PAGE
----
After surviving the horror of Pearl Harbor 70 years ago, surviving mesothelioma never seemed that tough to Frank Curre.
He did both, rather admirably.
Curre, 88, celebrated Veterans Day on Friday like most every other day, reading his morning paper, and reliving the death and destruction he witnessed Dec. 7, 1941, aboard the battleship USS Tennessee.
It was the day the United States was drawn into World War II. The day after Japan bombed the U.S. fleet at Pearl Harbor with a dawn raid, Congress declared war at the urging of President Franklin D. Roosevelt.
Curre shared his story recently from Waco, Texas with National Public Radio.
“I still have nightmares, never got over the nightmares. What happened on that day is tattooed on your soul,” he told NPR. “There’s no way I can forget it. I wish to God that I could.”
Curre was just 17 years old, having graduated from high school that spring. When he was unable to find employment, he begged his mother to sign enlistment papers, putting him into the U.S. Navy.
He was shipped off to Hawaii, believing he was headed to paradise island. What he found were the horrors of war.
“The day of the attacks, I was mess cooking. We hear this big blast — instantaneously, another blast — and we come up topside. I saw the first god-awful sight I witnessed that day,” he said. “That’s when the bomb come down that hit the Arizona.”
The attacks, coming in two waves, killed 2,402 Americans that day, wounding another 1,282 others. Four battleships were sunk and four others were damaged.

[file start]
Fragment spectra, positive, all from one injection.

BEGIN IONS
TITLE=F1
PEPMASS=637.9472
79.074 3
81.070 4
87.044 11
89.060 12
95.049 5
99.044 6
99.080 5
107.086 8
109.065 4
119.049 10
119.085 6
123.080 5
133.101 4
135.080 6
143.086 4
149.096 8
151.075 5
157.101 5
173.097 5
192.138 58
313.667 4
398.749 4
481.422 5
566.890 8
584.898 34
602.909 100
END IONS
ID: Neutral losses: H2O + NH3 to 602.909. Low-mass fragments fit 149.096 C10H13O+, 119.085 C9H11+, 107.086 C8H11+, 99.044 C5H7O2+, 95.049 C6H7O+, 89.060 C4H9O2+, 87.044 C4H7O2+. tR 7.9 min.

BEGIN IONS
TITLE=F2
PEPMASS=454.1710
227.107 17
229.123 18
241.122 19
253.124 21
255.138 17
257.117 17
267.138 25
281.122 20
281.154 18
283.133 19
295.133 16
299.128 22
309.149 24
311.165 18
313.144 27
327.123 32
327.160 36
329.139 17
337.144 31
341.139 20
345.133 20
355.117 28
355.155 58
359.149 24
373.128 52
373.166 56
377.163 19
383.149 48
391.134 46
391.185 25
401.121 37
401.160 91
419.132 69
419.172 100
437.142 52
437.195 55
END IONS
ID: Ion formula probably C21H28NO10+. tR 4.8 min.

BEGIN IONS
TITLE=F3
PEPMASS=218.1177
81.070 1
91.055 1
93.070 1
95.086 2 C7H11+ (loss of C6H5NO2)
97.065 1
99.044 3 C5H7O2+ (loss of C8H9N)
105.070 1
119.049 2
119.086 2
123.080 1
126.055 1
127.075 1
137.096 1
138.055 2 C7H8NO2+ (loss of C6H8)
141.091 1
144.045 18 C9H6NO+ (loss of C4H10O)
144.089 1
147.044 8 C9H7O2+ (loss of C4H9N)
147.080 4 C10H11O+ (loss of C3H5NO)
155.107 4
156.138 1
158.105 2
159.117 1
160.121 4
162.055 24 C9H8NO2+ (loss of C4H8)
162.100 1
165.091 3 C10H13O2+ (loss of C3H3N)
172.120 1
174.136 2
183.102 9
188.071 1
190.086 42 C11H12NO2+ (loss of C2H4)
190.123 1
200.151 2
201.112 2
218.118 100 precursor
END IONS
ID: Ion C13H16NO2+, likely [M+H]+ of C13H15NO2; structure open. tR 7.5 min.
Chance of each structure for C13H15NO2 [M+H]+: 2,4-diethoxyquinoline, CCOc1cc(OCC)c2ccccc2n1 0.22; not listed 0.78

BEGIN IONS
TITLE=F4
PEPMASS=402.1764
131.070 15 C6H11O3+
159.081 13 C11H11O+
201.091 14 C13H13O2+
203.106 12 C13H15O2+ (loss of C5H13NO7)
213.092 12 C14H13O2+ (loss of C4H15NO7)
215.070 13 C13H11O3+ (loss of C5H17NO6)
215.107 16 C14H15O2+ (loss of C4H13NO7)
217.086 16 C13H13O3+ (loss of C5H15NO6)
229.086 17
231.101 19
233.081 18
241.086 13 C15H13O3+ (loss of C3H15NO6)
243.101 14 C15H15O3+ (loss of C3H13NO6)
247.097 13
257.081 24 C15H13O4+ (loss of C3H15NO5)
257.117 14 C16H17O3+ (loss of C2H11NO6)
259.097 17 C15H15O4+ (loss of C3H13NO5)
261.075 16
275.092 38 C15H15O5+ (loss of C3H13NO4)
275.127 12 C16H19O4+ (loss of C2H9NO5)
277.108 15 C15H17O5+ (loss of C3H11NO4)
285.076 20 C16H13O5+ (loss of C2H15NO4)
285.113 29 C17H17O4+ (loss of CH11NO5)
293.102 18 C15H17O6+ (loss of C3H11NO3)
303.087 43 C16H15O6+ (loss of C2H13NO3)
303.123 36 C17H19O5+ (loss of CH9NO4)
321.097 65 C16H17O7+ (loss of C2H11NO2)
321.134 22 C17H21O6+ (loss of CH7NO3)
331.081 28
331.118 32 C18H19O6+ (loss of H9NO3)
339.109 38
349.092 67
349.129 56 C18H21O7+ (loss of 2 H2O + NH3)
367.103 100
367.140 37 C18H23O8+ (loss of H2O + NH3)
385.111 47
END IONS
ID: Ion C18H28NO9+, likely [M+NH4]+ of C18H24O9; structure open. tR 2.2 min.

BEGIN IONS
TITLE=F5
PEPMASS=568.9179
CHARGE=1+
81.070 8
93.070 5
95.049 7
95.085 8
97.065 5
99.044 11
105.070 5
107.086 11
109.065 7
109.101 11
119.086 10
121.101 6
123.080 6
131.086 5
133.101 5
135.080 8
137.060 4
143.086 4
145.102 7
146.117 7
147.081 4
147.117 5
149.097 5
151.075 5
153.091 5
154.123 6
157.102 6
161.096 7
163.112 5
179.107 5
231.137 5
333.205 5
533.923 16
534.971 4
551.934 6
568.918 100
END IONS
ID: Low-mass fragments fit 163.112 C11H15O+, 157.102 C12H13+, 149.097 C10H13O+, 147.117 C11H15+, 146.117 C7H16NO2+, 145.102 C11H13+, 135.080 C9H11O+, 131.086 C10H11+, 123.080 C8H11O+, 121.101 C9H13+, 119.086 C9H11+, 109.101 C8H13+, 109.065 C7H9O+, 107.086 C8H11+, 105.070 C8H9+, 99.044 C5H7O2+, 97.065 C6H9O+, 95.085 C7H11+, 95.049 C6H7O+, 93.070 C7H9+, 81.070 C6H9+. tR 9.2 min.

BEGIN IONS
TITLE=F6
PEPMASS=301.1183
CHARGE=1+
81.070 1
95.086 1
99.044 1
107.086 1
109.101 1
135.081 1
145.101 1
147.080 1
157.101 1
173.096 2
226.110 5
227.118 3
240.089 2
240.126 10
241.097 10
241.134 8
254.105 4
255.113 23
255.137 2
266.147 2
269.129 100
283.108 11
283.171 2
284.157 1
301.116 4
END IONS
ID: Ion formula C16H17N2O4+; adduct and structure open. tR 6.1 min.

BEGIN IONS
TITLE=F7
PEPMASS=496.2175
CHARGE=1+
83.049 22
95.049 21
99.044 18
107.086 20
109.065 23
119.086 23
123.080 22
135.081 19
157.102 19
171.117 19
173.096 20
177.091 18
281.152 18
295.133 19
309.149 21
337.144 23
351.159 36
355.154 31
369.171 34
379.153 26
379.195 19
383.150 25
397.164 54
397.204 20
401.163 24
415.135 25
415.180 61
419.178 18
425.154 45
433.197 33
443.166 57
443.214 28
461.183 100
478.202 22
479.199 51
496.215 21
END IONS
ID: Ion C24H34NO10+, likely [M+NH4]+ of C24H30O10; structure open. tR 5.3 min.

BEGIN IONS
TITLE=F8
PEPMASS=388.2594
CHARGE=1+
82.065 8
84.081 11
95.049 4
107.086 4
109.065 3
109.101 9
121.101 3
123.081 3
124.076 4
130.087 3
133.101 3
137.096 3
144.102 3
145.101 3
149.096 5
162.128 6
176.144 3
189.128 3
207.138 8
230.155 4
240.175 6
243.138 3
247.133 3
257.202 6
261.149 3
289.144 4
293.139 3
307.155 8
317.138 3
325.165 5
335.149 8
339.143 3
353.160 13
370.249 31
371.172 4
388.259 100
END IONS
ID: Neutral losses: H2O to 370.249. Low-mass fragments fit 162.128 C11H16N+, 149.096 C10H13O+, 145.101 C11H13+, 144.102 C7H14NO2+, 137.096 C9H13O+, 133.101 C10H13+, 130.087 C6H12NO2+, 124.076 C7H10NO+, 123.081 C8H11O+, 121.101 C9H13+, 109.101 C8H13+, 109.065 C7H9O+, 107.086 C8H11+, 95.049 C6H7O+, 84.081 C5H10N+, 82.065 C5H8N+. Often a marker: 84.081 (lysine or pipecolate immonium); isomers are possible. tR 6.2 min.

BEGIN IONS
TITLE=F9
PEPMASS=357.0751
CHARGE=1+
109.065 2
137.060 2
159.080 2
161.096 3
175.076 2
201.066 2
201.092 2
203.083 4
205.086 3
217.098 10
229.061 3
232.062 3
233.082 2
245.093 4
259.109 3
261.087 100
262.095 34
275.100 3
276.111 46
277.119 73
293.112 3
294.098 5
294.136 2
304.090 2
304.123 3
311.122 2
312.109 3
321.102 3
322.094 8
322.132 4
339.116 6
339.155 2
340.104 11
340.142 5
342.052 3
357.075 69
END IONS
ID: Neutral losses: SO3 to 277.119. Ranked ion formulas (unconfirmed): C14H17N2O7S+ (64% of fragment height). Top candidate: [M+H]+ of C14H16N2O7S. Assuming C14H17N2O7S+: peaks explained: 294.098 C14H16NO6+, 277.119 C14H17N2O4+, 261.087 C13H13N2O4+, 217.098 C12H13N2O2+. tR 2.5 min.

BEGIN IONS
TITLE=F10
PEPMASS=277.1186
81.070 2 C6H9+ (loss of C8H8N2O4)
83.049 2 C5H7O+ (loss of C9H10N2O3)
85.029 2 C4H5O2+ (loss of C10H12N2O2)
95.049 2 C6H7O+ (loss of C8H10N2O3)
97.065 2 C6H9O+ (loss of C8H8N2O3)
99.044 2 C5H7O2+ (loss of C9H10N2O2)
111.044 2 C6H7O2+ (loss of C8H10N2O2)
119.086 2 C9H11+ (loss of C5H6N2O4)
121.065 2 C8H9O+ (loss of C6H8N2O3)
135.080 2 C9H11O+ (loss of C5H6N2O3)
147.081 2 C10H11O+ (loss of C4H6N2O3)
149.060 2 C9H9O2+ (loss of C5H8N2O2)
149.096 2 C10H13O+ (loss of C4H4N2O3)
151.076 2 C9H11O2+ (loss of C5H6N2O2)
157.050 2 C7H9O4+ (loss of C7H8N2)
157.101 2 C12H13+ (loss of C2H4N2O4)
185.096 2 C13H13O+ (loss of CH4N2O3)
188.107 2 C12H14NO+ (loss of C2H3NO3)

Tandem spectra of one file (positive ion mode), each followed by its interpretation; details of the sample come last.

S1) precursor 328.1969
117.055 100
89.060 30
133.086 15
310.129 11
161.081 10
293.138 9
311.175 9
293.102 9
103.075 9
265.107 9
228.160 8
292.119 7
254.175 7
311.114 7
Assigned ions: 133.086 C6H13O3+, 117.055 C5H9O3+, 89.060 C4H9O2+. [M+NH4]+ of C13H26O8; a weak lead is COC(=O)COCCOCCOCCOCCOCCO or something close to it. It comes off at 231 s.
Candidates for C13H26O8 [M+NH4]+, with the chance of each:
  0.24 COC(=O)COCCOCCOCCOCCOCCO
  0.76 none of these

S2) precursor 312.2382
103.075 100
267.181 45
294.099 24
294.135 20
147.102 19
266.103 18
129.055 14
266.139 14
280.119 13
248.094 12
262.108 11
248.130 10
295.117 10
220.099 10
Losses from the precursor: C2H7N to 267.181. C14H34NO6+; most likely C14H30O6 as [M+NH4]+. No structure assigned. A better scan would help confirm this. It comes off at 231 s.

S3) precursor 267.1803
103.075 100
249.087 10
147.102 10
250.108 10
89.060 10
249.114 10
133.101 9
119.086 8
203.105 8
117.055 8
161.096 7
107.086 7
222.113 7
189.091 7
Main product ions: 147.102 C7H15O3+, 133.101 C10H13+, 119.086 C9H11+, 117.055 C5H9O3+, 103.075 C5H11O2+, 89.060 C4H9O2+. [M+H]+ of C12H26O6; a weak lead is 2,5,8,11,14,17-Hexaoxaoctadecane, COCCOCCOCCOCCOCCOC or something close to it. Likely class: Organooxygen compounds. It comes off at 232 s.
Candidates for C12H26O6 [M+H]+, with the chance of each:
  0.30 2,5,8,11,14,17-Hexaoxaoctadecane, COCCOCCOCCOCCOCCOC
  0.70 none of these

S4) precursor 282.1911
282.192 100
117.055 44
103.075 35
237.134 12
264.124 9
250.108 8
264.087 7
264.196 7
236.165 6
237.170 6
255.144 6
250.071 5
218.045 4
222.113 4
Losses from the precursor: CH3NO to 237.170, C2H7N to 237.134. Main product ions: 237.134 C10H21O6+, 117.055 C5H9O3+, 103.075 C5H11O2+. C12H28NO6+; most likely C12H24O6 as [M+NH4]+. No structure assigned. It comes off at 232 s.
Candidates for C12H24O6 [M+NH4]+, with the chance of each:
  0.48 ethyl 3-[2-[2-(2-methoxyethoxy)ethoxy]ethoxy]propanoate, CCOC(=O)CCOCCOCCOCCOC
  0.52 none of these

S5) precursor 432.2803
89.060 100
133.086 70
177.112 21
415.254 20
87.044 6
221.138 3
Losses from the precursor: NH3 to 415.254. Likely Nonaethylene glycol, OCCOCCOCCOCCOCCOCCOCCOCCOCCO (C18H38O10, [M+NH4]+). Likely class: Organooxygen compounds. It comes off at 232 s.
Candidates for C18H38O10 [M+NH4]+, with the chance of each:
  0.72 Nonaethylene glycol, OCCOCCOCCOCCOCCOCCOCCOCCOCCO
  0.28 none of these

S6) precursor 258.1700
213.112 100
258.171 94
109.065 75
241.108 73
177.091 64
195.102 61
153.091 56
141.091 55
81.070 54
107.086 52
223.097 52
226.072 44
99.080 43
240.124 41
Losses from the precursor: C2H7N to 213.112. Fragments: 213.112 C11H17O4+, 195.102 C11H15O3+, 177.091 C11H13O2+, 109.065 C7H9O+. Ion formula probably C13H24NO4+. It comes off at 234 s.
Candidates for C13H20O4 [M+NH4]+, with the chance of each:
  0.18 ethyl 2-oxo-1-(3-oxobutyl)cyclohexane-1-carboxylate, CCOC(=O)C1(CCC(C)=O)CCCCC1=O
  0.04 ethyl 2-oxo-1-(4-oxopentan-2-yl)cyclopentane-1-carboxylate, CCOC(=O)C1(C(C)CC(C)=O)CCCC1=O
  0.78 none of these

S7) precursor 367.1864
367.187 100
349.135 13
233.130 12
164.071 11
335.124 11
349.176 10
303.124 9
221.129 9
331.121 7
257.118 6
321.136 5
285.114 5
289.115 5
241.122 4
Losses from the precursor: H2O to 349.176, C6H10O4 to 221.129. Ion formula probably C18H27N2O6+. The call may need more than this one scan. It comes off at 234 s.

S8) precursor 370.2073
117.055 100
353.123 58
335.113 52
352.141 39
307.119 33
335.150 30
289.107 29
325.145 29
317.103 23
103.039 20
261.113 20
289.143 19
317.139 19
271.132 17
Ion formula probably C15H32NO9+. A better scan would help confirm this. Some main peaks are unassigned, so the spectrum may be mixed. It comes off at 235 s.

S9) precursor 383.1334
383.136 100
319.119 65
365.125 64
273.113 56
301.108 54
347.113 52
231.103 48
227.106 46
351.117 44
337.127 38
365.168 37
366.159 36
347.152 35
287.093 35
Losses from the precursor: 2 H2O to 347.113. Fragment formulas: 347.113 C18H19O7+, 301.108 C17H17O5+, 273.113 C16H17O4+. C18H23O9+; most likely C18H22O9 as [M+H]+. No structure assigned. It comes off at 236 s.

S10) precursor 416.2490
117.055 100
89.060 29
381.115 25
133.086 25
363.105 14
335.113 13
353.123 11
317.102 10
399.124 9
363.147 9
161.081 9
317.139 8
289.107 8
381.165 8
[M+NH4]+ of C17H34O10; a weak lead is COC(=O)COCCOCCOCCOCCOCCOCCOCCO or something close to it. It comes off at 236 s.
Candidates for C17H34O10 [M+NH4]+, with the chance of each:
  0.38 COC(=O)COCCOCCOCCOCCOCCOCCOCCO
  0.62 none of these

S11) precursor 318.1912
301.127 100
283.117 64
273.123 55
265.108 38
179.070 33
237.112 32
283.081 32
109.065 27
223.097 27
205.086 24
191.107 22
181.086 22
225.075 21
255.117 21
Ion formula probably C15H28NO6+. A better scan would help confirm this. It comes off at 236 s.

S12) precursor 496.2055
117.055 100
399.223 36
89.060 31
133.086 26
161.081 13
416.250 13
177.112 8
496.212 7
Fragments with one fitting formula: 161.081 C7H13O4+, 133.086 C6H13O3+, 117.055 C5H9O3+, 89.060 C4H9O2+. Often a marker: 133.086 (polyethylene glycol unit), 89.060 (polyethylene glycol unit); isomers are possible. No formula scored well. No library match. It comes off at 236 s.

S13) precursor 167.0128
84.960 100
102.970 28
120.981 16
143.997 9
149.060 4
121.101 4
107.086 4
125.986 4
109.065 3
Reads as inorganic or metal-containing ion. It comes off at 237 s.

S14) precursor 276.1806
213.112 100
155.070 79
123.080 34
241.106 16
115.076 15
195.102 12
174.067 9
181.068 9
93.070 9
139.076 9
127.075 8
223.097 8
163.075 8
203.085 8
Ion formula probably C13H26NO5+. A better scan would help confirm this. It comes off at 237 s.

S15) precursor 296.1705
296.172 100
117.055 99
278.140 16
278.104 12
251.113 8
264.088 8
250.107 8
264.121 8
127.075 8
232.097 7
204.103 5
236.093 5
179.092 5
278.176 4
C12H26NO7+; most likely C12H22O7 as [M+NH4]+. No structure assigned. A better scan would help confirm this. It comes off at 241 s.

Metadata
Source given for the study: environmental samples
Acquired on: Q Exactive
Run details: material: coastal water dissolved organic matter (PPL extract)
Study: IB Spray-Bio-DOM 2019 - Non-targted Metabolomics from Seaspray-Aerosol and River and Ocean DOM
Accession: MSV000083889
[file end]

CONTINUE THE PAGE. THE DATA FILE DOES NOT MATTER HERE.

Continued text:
Three U.S. cruisers, three destroyers and an anti-aircraft training ship also were either sunk or damaged that day.
It came as a stunning shock to America, where strong domestic support for isolationism was replaced immediately by active alliance with Great Britain, which already was involved with the war.
Curre saw the start of America’s involvement, up close and too personal.
“That ship [the Arizona] come 12-15 foot in the air, broke in two and settled back down,” he said. “If you had a bag of popcorn, and you went out here in the breeze now and threw it up in the air — those were bodies that went out all over the harbor.”
Curre’s mesothelioma likely traces to his service in the Navy and an exposure to asbestos. An estimated one-third of all mesothelioma cases in the United States are military veterans. Although all branches of service used asbestos, the Navy’s use of it has proven to be the most extensive.
Here is NPR’s audio version of the story, including an interview with Curre.